Will my cries for help manage to move anyone? To reach some sympathetic target? I don’t know. But unhappiness, misery, despair, rage, rivers, storms, blood, fire, seas, hurricanes, my country, trees, mountains, my people, women, children, old men, all men, all things, and all beings, swell in my voice, to the point where, should I fail, I’ll have been truly alone. Terrifyingly alone. Horribly alone.- Franketienne, Ready to Burst
This is one of my favourite fiction reads of the year. Every single one of the French-Caribbean writers I’ve come across have been brilliant, and Haitian writer Franketienne is no exception. If you’ve read and loved Edouard Glissant or Aime Cesaire, you’re sure to like Franketienne; he writes in the same energetic way as both, and in the same visceral way as Cesaire.
Ready to Burst introduces us to two young men who are trying to make sense of their very brutal society. The novel also introduces us to a new form of writing, spiralism, which is also known as the “Dialect of hurricanes. Patois of rains. Language of storms. I speak the unfolding of life in a spiral.”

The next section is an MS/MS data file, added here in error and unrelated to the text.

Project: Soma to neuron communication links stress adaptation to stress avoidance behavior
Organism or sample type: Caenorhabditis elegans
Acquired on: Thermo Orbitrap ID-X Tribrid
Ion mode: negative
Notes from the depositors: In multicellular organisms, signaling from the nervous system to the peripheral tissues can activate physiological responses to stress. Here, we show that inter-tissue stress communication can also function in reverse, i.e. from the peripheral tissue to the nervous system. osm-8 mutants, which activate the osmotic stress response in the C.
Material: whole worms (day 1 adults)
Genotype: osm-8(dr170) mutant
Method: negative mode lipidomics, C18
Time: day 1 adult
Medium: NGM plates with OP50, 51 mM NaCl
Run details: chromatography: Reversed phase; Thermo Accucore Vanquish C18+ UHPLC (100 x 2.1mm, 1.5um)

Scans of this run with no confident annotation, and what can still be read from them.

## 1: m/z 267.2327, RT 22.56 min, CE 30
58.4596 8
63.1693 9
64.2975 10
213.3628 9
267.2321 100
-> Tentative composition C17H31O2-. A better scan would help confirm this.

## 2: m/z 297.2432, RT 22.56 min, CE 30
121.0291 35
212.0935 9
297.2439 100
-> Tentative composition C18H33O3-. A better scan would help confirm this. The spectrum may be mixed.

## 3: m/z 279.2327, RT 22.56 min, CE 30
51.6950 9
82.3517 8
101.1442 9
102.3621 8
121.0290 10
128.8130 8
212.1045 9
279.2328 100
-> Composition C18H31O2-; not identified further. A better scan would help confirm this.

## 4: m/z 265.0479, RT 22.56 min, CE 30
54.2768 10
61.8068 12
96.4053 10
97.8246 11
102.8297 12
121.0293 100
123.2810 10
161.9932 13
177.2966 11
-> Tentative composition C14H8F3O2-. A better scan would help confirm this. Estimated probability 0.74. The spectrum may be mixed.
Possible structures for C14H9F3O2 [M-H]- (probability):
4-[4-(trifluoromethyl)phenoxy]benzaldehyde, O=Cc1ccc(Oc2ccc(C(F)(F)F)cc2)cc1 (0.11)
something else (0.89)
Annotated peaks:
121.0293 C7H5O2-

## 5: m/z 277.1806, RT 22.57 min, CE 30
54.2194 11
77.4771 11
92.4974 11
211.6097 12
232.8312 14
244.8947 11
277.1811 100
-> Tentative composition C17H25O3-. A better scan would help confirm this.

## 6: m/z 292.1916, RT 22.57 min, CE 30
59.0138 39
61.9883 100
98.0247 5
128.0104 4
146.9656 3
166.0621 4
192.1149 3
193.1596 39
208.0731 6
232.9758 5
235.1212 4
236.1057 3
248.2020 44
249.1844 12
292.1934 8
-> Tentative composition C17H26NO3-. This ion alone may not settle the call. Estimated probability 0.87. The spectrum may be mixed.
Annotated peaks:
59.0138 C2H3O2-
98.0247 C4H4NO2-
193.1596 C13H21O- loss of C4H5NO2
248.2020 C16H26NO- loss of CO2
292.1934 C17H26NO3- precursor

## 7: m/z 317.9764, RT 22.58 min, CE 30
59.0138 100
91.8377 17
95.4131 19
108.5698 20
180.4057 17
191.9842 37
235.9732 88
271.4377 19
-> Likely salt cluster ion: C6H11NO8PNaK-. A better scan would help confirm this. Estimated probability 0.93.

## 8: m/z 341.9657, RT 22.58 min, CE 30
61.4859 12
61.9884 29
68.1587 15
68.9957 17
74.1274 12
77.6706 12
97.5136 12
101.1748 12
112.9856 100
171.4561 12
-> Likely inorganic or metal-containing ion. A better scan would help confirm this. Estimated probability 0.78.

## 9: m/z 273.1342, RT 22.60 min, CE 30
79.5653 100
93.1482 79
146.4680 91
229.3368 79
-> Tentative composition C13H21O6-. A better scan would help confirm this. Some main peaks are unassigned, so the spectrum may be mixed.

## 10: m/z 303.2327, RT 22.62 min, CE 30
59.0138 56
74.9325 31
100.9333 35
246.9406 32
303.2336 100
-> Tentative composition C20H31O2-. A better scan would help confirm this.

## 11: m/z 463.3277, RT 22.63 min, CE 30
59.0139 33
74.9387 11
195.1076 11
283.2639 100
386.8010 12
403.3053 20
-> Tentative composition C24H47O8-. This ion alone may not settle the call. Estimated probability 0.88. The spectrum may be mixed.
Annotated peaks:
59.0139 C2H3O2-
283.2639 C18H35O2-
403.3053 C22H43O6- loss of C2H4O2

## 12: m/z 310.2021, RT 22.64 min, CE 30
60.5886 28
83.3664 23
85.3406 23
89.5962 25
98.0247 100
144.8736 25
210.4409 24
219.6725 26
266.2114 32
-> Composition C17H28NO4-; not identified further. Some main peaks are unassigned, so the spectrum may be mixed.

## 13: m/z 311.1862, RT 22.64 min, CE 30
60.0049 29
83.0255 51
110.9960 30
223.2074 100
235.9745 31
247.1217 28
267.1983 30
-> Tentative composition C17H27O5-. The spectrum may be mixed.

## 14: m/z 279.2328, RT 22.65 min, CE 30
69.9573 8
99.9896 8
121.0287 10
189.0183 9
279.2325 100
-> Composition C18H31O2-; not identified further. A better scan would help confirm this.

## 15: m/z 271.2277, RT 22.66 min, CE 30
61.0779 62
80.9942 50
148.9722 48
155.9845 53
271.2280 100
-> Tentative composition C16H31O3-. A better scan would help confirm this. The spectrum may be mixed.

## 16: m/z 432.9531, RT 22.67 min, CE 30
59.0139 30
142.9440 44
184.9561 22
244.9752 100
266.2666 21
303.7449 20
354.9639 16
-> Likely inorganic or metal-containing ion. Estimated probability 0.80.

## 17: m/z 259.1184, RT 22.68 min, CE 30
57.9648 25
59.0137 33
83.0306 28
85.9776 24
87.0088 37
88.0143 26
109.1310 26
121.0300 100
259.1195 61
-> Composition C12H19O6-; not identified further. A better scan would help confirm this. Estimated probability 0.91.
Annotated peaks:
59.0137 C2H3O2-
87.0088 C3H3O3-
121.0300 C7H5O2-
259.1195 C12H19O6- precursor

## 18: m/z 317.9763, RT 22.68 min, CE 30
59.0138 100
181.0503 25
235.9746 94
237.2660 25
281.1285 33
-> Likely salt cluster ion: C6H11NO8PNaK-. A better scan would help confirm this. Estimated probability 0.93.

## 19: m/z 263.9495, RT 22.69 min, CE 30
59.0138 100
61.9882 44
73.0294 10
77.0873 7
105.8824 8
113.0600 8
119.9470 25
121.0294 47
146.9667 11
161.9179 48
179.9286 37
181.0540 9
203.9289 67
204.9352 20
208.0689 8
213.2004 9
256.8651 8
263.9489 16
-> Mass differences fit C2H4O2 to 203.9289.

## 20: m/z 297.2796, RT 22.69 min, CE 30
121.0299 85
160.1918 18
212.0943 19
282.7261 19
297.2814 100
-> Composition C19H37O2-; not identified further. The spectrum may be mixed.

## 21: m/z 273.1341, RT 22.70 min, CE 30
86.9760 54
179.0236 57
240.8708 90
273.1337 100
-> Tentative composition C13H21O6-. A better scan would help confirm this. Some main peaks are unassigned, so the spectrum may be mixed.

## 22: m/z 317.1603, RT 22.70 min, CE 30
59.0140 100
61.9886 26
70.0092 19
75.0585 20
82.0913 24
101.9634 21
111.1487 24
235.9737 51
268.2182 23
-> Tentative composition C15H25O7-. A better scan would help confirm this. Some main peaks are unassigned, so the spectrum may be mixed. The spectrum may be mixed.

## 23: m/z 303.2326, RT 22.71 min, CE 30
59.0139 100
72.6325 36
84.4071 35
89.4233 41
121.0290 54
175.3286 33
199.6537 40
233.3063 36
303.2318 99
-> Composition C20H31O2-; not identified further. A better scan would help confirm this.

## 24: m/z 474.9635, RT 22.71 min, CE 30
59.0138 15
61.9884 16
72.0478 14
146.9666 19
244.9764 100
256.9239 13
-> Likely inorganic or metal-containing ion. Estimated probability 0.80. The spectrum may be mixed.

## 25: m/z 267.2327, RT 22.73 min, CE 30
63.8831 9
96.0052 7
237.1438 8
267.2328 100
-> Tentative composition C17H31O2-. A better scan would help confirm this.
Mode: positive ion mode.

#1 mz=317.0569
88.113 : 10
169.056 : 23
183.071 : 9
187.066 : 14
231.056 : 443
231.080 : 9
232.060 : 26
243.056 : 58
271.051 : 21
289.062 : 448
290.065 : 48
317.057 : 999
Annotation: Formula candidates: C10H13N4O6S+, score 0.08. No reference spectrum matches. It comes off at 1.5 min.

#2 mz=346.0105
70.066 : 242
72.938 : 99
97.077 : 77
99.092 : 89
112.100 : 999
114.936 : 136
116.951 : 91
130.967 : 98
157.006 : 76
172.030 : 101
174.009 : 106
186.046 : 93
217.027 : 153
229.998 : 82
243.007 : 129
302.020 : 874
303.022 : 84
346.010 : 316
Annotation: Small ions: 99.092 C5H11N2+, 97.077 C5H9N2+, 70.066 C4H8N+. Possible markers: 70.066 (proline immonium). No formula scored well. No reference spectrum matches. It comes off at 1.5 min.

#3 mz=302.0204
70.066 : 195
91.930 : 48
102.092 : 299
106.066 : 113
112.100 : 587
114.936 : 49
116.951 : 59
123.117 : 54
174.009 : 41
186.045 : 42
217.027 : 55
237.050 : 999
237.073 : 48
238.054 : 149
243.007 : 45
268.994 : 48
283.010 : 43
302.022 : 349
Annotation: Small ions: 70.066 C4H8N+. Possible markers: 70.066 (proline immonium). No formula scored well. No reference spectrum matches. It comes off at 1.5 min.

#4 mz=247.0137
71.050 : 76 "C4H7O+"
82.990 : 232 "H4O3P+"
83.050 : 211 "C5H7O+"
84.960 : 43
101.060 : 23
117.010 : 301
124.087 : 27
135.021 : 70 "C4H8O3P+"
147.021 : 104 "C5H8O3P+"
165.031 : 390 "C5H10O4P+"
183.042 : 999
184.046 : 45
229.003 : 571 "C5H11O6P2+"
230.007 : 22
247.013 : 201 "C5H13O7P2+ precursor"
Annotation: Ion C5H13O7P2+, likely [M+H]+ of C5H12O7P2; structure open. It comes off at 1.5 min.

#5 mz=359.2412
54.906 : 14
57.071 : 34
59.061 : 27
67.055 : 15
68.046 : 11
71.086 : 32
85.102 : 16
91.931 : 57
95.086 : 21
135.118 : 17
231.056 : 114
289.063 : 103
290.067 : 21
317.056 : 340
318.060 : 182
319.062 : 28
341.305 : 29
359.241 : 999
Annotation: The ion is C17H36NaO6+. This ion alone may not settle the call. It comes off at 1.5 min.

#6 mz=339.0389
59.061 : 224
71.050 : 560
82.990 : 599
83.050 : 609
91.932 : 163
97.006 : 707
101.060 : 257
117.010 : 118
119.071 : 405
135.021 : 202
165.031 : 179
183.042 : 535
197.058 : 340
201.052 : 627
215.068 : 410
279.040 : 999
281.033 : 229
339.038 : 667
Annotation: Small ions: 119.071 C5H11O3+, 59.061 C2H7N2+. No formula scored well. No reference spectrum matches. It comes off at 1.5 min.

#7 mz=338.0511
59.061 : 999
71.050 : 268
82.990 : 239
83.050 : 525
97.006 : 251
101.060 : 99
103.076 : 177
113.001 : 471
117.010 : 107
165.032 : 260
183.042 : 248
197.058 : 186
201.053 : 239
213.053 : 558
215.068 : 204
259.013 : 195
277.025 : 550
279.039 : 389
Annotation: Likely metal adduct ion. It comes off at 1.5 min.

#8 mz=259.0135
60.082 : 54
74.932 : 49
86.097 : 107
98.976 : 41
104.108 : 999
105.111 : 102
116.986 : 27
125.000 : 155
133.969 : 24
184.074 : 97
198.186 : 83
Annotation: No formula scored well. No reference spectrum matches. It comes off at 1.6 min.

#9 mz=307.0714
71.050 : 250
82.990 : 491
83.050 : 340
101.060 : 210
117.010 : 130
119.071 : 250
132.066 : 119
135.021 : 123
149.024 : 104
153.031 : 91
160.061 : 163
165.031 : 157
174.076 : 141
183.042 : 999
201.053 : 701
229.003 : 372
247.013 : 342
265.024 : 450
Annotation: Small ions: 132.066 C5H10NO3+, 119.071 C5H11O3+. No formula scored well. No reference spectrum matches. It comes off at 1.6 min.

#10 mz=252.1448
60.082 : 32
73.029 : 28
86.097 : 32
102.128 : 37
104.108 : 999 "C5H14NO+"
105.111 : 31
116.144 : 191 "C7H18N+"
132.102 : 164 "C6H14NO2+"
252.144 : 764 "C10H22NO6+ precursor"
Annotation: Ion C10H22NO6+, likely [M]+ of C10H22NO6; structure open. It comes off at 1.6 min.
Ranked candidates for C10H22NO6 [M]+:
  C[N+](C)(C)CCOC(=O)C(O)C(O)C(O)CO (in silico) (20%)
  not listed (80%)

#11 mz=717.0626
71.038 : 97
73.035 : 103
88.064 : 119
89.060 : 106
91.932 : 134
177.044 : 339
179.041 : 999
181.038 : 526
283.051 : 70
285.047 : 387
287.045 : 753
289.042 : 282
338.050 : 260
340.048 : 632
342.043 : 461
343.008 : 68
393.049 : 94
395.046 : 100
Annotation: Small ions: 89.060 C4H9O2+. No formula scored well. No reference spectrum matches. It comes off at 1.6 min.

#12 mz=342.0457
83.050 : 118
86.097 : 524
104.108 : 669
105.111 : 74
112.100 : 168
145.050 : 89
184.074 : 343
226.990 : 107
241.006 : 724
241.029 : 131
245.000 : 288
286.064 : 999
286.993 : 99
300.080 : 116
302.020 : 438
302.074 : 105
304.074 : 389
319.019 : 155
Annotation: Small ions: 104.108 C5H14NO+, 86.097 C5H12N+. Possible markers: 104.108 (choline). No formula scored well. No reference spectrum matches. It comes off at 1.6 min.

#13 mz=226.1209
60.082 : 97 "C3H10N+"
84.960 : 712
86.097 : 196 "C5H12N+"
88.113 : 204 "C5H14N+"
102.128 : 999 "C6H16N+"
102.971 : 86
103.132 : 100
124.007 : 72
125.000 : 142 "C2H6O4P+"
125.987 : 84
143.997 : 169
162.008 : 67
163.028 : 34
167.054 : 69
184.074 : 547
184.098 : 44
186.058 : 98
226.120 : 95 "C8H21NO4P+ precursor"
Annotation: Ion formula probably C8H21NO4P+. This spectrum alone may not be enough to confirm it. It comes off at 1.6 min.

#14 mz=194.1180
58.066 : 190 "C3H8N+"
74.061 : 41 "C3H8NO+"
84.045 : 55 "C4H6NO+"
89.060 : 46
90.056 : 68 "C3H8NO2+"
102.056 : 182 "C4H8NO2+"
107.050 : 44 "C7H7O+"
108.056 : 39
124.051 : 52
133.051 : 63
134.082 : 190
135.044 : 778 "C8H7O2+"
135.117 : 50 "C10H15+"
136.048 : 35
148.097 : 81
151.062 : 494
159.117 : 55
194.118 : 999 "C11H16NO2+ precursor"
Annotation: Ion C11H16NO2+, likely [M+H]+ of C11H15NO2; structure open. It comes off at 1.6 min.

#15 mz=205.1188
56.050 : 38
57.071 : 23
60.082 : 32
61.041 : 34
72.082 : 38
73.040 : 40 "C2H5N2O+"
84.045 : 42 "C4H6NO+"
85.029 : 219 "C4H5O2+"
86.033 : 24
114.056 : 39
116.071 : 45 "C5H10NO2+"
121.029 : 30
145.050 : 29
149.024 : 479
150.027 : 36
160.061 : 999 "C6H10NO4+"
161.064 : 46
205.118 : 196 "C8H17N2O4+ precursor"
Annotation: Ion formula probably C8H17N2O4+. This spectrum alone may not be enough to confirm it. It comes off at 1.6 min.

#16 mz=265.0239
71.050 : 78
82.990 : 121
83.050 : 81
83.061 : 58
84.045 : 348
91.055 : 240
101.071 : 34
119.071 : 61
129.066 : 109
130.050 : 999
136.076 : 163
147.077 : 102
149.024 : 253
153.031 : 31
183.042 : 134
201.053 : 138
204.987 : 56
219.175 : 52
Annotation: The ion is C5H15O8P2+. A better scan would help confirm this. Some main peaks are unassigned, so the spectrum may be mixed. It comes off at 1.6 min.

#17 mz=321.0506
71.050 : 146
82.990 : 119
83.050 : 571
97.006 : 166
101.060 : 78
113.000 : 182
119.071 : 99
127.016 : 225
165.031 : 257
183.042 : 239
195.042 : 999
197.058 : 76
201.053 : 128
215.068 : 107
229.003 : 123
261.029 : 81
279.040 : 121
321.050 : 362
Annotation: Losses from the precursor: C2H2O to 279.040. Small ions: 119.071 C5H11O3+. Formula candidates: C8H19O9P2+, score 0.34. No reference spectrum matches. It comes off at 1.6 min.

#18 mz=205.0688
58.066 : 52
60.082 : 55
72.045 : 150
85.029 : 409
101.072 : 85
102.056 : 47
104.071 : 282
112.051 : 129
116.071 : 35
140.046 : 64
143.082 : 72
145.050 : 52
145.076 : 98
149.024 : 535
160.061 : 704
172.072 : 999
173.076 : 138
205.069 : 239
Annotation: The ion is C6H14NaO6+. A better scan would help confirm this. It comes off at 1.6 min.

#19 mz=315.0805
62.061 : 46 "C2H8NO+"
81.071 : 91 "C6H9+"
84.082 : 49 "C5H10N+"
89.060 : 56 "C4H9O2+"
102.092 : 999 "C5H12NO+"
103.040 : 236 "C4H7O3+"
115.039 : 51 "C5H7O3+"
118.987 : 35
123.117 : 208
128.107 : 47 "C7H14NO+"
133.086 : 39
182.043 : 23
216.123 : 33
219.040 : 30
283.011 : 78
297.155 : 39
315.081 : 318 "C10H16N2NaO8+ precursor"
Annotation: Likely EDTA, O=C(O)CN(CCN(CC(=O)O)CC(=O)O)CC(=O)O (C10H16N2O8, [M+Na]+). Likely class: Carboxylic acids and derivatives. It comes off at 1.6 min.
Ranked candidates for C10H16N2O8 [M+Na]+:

And the current “unfolding of life” in Haiti is a stormy political situation. One of the characters in the novel is himself a writer and finds writing to be the only way he can get any peace:
In wanting so desperately to speak, I’ve become no more than a screaming mouth. I no longer worry about what I write. I simply write. Because I must. Because I’m suffocating, I write anything. Any way. People can call it what they want: novel, essay, poem, autobiography, testimony, narrative, memory exercise, or nothing at all. I don’t even know, myself. Yet what I write feels perfectly familiar to me. No one can say much more than what he has lived.
In a sense this novel is about writing a novel, and there were so many interesting passages about what a novel is, whether the novel is dead, what writer’s block is:
The novel is a vision of life. And as far as I know, life isn’t a segment. It isn’t a vector. Nor is it a simple curve. It’s a spiral in motion. It opens and closes in irregular helices. It becomes a question of surprising at the right moment a few rings of the spiral. So I’m constructing my novel in a spiral, with diverse situations traversed by the problematic of the human, and held in awkward positions. And the elastic turns of the spiral, embracing beings and things in its elliptical and circular fragments, defining the movements of life. This is what I’m using the neologism Spiralism to describe.
There are so many wonderful paragraphs in this very poetic, very visceral book:
It is then that I become a tempest of words, bursting open the hypocrisy of clouds and the deceitfulness of silence. Rivers. Storms. Flashes of lightning. Mountains. Trees. Lights. Rains. Untamed oceans. Take me away in the frenzied marrow of your joints.
I’m not sure how I came across this book but I’m glad I did!